Spanish developer Nozar next to be hard hit

Spanish developer Nozar has become the latest developer in the country’s hard hit property industry to suffer grave financial problems.

A company spokesman said it had spent four months trying to resolve the situation but negotiations with bank creditors failed to reach an agreement.

It has now started proceedings which could ultimately lead to bankruptcy and liquidation.

It follows in the footsteps of other giants of the Spanish property market including Martinsa Fadesa, Tremón, Aifos, and Constructora Pedralbes.

The news comes at a time when the Spanish property industry is still suffering despite improvements in the markets in other European countries such as the UK, France and Germany.

According to Marc Stucklin, of Spanish Property Insight, it shows that the market has still not recovered sufficiently to keep major players like Nozar afloat, more than a year after the developer Martinsa-Fadesa went into administration.

He believes there could be more high profile casualties as it has been suggested that the banks have decided to stop bailing out developers and swapping debt for property.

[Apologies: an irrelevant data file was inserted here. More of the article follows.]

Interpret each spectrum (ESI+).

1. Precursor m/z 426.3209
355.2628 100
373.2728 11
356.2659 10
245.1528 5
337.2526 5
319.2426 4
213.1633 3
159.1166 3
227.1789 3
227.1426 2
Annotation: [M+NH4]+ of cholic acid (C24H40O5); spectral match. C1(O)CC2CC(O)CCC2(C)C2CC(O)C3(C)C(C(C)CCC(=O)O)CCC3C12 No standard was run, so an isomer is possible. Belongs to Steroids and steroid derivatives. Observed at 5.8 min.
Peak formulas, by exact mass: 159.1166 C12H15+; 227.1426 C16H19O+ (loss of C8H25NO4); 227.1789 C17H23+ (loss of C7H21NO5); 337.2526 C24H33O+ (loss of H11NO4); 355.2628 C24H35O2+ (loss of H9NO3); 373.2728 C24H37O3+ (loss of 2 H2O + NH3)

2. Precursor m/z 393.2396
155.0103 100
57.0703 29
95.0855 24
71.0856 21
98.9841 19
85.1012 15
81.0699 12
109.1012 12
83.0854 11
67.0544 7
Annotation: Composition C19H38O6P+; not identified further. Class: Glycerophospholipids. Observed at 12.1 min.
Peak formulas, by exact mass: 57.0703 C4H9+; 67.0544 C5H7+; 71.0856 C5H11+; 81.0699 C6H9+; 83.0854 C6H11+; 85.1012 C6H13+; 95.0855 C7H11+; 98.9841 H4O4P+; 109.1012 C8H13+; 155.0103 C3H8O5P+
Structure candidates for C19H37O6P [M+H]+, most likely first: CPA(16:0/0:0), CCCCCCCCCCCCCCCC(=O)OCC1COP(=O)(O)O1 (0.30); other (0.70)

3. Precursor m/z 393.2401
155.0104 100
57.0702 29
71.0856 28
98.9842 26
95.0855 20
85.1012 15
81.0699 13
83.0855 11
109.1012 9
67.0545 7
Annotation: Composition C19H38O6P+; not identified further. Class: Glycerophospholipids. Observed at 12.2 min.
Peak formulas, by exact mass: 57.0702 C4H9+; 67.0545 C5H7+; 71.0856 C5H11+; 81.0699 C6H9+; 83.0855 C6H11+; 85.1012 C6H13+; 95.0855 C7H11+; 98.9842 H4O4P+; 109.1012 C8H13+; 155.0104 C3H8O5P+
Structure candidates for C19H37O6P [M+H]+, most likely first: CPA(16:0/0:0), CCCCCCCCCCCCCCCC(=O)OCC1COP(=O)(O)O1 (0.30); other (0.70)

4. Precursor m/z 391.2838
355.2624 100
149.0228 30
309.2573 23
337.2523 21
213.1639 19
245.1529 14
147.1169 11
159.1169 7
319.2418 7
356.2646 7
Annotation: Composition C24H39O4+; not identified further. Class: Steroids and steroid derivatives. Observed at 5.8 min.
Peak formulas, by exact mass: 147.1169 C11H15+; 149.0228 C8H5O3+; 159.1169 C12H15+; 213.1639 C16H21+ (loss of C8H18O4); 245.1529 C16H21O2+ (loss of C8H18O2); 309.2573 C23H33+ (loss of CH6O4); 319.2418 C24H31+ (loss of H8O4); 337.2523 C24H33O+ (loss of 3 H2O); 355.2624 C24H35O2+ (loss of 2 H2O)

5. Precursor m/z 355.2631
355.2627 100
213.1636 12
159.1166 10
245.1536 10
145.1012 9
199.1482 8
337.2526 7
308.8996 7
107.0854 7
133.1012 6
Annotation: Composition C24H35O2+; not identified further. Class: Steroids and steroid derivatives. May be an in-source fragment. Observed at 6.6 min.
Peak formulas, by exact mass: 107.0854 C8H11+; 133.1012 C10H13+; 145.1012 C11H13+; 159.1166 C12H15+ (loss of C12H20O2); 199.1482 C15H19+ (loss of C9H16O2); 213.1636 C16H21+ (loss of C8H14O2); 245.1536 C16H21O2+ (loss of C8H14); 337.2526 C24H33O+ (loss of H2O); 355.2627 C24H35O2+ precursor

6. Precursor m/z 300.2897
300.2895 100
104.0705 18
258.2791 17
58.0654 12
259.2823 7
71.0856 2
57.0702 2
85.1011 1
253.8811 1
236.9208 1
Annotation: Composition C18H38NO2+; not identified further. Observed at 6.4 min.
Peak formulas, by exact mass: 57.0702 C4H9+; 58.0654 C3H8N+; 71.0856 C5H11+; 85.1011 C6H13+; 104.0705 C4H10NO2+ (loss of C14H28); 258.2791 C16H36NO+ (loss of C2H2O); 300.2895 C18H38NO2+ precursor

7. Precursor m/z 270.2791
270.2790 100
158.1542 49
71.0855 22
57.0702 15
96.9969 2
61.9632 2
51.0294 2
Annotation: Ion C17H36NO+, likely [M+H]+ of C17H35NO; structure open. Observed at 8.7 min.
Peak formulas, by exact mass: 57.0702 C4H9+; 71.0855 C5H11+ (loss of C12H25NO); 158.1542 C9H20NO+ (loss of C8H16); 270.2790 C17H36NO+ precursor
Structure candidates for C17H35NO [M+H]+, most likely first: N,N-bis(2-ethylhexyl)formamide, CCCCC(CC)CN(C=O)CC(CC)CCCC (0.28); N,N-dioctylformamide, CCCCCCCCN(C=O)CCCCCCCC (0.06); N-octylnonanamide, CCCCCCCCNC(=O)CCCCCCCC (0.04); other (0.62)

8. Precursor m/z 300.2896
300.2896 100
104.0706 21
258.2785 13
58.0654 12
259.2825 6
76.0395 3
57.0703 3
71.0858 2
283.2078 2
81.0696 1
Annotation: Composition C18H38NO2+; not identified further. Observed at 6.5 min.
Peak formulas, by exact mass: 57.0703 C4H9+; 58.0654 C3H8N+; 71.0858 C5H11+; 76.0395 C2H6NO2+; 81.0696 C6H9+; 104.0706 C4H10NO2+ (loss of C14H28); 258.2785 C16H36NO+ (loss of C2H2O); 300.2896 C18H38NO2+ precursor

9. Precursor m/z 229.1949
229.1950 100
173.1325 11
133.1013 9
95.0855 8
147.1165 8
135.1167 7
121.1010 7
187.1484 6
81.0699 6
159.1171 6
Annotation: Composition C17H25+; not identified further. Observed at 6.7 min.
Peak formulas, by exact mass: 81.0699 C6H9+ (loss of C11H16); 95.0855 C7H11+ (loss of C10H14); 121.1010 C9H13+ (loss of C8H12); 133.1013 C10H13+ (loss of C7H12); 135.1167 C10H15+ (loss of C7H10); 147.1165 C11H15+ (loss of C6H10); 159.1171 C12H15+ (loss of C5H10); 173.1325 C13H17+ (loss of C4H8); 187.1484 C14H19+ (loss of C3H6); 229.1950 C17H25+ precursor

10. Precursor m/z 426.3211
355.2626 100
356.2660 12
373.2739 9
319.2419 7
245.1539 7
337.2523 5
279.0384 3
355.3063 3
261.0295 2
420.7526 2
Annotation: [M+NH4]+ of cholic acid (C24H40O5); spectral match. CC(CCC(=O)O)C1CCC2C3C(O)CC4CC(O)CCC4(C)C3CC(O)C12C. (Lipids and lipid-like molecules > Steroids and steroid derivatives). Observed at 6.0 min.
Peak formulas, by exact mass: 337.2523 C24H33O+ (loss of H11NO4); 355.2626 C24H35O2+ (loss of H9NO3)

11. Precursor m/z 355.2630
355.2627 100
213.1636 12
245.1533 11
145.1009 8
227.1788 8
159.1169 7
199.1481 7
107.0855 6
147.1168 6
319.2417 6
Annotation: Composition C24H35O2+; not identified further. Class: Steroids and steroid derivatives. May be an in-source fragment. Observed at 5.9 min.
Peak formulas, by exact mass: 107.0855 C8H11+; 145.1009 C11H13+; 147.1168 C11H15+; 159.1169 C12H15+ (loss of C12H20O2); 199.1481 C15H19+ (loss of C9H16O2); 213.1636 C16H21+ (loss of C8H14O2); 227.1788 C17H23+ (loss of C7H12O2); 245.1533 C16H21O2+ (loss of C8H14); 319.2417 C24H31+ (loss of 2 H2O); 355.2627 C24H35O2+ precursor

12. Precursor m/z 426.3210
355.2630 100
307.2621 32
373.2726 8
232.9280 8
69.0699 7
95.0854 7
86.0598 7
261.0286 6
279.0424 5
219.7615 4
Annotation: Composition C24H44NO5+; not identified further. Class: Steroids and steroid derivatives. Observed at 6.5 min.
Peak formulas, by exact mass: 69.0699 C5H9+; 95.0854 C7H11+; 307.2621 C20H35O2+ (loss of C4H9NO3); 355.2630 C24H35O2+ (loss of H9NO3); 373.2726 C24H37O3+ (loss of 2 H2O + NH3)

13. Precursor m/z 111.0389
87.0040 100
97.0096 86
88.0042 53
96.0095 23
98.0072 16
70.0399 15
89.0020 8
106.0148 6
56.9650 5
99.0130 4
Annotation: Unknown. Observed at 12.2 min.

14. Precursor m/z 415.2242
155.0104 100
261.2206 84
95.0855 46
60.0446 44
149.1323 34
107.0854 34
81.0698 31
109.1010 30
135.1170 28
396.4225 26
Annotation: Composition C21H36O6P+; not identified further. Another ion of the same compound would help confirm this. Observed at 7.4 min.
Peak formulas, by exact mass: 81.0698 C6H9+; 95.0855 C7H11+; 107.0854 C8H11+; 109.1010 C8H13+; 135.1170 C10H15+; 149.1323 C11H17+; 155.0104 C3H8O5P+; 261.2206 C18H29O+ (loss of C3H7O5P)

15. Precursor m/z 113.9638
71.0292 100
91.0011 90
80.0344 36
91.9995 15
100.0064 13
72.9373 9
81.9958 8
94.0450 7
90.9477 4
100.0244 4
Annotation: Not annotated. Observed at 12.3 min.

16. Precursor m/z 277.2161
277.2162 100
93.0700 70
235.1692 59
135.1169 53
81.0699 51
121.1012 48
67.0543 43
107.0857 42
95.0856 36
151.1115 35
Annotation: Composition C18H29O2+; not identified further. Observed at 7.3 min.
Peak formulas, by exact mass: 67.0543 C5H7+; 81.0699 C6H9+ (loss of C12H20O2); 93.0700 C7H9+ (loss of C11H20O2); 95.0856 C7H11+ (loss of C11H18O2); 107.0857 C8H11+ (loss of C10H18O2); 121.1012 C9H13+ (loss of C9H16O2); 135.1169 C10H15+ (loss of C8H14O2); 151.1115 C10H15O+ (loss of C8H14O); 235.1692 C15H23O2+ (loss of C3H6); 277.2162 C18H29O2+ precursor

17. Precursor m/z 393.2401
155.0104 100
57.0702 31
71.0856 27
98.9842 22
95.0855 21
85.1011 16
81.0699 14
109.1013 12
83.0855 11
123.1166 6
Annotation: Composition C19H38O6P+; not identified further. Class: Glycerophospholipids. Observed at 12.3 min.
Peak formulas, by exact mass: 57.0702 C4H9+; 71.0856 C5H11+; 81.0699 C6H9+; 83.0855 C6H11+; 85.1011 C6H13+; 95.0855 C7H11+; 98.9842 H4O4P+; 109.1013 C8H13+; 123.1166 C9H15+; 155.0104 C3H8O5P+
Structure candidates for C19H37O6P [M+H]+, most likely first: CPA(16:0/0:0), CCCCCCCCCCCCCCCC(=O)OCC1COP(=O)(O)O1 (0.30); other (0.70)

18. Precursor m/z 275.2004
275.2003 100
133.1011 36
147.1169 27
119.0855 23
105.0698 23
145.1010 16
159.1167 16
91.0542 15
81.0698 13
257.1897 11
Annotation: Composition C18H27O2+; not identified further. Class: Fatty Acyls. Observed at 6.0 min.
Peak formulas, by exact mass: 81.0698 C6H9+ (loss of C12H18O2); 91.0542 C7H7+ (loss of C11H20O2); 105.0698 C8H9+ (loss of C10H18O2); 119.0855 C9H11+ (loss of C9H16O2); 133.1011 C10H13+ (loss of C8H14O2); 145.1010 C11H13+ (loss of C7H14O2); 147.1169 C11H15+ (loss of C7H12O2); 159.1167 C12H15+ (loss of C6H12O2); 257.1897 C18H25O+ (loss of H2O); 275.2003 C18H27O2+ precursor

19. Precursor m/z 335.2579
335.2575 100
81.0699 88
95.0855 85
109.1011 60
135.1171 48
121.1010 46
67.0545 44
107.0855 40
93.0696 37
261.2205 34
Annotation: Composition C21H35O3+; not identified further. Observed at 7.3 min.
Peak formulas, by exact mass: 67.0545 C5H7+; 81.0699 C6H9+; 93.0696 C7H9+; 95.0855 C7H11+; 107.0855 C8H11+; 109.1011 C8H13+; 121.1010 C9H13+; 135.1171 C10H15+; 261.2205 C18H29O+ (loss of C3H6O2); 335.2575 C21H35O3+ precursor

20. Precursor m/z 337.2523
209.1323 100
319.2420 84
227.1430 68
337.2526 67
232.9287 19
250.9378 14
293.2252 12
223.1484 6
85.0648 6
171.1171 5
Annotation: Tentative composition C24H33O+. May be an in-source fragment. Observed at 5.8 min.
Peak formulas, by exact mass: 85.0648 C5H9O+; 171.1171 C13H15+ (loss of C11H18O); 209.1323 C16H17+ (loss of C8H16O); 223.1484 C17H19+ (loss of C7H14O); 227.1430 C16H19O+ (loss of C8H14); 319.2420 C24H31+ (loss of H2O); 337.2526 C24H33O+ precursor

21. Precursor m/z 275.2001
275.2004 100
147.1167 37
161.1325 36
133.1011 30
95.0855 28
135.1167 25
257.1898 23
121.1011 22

But not all is doom and gloom in Spain. UK based Almanzora Group announced that it has sold properties worth almost €5 million in the Almeria region of south-east Spain in the past three months.

It says that there are signs that in some sectors the market is improving.

‘Over the years, the property market in Spain has proved to be extremely cyclical, much more so than it is in the UK.

This recent market activity suggests that the wheel is turning again, at least for the better quality, more individual, properties in new and progressive upwardly mobile locations,’ said sales and marketing manager, Simon Coaker.

‘Prices have been at their lowest for six years but are bound to start rising again if sales of such properties continue at this level. No matter how great the oversupply of poor quality, mass built apartments, in secondary locations around the old tourism centres, the actual supply of good quality individual properties in relatively new, less developed, locations which are the future of residential tourism in Spain remain in short supply,’ he added.